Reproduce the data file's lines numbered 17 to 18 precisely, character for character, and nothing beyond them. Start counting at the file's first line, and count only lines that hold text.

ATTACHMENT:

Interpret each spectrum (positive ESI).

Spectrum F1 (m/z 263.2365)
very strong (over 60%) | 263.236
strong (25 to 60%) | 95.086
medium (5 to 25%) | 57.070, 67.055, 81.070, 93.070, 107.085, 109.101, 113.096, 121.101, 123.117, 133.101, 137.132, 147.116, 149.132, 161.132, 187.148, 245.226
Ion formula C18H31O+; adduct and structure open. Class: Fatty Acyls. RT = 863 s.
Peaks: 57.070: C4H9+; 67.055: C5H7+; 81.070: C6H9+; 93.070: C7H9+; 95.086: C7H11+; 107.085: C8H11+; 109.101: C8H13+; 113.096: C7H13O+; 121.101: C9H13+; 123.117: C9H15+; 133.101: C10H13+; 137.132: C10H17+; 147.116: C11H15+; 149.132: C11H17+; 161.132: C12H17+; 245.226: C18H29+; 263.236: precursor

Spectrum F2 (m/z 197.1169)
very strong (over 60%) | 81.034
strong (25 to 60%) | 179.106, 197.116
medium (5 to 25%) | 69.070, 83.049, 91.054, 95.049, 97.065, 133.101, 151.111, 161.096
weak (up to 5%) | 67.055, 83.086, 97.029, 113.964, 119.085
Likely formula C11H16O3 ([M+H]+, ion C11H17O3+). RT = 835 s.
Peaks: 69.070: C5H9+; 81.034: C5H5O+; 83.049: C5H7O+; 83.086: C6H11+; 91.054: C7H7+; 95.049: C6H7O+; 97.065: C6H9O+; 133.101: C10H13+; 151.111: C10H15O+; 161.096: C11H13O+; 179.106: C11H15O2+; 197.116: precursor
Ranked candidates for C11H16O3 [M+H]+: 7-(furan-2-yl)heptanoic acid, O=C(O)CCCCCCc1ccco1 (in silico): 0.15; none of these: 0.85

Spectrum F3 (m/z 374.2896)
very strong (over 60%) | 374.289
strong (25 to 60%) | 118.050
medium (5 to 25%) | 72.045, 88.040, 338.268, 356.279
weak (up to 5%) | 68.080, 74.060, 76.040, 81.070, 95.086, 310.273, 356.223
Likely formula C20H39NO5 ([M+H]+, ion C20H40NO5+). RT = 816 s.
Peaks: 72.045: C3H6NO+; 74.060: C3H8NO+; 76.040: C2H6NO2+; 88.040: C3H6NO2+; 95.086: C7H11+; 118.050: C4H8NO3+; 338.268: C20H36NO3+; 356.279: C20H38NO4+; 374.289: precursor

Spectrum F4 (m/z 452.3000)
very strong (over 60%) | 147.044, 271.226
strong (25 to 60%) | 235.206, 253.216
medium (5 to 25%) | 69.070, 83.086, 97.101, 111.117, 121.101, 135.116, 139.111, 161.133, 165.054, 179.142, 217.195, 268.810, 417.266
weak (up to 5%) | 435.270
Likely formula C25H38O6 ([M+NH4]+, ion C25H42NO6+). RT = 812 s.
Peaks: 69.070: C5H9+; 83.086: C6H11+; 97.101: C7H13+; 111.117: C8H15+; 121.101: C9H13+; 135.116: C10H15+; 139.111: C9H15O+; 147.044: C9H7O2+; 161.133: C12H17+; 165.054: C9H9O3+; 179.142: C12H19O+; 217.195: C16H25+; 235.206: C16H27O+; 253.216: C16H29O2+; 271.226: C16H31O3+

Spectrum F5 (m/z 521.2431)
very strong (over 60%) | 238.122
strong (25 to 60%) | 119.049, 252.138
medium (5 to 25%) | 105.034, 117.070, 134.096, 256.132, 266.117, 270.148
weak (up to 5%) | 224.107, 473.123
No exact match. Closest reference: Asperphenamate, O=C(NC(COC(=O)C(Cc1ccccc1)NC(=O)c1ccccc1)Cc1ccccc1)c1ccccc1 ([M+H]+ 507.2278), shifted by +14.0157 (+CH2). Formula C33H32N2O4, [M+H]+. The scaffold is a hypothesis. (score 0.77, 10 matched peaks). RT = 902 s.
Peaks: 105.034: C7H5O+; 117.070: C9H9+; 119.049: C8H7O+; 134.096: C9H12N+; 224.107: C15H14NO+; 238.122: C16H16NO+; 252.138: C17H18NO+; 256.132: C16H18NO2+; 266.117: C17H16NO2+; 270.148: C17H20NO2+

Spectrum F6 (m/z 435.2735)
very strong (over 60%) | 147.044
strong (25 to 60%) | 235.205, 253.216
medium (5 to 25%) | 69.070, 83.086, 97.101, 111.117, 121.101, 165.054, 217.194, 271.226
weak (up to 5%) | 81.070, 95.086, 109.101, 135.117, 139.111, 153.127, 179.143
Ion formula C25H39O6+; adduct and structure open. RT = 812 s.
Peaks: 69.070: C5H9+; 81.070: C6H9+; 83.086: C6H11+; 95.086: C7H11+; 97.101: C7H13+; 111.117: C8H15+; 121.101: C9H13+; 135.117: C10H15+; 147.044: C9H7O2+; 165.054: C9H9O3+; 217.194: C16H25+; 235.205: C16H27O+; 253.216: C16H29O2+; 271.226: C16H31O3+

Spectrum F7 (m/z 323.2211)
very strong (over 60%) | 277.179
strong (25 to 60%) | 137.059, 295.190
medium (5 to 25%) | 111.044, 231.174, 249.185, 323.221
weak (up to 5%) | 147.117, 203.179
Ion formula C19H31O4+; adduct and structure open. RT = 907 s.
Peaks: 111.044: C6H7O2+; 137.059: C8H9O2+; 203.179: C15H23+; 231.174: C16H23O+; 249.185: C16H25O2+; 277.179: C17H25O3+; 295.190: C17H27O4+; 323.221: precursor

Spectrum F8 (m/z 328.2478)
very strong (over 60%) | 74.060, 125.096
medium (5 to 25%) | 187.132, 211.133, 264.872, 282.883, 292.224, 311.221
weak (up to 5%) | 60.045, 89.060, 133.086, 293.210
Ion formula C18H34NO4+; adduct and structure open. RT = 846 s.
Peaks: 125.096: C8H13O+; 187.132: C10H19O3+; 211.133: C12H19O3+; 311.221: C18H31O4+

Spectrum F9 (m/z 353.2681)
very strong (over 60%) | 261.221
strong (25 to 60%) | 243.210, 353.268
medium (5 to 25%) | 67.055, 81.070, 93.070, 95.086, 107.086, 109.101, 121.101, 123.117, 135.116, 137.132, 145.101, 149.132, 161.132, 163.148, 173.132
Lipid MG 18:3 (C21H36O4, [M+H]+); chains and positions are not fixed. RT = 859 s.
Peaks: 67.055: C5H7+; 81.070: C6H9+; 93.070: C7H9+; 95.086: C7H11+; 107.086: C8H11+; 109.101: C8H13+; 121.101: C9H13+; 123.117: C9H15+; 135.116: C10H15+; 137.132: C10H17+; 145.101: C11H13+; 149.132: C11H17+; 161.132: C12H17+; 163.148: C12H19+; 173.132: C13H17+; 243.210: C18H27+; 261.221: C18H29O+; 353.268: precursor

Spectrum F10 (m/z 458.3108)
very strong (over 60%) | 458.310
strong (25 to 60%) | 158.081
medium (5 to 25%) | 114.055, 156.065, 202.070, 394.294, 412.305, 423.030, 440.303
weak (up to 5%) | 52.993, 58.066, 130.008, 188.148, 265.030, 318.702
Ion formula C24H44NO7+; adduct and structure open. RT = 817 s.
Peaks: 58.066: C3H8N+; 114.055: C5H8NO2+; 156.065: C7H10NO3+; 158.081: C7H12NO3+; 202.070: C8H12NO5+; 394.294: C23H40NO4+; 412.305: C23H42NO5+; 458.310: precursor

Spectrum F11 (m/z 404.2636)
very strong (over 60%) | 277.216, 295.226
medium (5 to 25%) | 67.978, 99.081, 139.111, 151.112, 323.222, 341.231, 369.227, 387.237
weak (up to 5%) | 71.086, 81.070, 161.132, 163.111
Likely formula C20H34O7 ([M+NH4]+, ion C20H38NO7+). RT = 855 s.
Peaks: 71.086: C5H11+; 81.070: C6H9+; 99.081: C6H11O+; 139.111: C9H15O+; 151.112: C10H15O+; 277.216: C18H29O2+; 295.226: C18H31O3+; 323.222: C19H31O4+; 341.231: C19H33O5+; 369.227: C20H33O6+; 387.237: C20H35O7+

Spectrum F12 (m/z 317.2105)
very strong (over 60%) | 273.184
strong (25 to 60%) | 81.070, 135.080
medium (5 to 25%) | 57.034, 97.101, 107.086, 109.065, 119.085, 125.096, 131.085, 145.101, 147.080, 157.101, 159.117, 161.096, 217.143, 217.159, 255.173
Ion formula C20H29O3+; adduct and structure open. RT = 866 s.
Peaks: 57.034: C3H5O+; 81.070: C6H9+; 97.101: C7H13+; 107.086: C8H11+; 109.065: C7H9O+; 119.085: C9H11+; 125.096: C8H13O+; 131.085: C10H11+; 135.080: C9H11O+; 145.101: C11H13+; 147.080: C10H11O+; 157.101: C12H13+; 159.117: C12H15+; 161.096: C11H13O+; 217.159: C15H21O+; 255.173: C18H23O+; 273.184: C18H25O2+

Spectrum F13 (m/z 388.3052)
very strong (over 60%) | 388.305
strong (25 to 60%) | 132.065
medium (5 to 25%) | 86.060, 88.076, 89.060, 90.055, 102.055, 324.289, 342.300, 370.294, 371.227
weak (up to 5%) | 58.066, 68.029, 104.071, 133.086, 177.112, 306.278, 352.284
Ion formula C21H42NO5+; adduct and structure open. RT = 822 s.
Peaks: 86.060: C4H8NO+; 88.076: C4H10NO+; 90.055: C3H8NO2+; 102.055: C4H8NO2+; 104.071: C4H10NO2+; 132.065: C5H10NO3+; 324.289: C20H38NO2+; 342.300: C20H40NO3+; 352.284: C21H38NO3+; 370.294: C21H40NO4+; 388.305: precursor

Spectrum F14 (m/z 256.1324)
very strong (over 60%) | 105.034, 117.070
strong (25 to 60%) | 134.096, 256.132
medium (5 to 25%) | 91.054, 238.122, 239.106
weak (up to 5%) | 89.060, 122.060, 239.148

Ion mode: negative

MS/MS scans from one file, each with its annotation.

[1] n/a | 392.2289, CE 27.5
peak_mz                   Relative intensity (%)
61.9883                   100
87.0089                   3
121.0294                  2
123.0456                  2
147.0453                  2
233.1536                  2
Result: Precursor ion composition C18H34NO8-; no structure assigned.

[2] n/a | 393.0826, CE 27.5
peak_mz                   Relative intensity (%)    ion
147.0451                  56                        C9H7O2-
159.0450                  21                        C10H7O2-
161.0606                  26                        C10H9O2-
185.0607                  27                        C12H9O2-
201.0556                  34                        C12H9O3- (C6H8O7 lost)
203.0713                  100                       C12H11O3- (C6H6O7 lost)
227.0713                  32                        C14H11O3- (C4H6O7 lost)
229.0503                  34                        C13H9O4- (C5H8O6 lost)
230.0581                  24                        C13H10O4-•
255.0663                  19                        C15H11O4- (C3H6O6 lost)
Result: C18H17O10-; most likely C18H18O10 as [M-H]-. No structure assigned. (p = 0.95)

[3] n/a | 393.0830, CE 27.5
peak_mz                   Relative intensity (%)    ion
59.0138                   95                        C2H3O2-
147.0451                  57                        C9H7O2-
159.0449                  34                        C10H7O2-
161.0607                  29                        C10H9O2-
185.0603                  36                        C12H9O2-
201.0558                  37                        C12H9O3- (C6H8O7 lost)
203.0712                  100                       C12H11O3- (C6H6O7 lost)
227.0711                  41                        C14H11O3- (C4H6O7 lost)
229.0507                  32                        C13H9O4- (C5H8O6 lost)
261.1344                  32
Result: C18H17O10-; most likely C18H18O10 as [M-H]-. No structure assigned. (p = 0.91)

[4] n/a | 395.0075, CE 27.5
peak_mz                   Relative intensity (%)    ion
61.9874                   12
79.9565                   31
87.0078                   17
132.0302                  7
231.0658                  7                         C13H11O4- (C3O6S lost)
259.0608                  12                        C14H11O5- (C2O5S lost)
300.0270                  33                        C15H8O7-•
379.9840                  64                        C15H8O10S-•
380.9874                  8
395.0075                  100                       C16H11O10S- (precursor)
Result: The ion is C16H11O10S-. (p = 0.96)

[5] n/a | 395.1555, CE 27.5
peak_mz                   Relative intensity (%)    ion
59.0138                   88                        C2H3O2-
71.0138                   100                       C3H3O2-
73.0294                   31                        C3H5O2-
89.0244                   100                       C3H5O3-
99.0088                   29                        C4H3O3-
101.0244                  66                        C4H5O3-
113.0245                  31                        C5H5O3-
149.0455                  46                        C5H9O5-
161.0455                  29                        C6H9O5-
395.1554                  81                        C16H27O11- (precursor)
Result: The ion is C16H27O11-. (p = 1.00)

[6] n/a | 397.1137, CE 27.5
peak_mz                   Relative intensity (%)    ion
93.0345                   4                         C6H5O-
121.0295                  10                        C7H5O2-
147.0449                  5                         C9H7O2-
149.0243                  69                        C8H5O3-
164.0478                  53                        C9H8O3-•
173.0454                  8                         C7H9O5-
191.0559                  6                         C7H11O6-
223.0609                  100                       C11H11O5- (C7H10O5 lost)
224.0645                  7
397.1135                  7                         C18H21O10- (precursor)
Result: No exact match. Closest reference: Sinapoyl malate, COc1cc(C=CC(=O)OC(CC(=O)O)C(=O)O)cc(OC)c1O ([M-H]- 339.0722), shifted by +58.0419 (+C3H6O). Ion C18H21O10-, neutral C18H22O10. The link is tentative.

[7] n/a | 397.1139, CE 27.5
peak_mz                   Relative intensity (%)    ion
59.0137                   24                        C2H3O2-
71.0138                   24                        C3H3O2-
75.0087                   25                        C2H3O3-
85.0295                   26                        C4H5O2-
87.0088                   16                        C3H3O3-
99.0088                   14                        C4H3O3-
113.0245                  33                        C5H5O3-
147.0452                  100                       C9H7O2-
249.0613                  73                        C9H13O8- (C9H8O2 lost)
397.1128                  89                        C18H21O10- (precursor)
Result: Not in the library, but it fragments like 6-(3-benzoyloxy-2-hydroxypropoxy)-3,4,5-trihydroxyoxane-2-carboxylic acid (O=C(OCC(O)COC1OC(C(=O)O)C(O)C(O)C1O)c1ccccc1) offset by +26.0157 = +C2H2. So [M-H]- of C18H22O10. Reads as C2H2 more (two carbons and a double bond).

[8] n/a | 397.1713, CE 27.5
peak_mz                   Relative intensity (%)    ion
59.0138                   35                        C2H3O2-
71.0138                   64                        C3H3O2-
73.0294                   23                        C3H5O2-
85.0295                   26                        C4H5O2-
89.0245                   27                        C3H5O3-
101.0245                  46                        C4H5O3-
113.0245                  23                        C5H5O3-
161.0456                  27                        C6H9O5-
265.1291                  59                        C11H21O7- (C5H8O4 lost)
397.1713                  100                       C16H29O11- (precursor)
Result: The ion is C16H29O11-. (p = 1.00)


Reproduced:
very strong (over 60%) | 374.289
strong (25 to 60%) | 118.050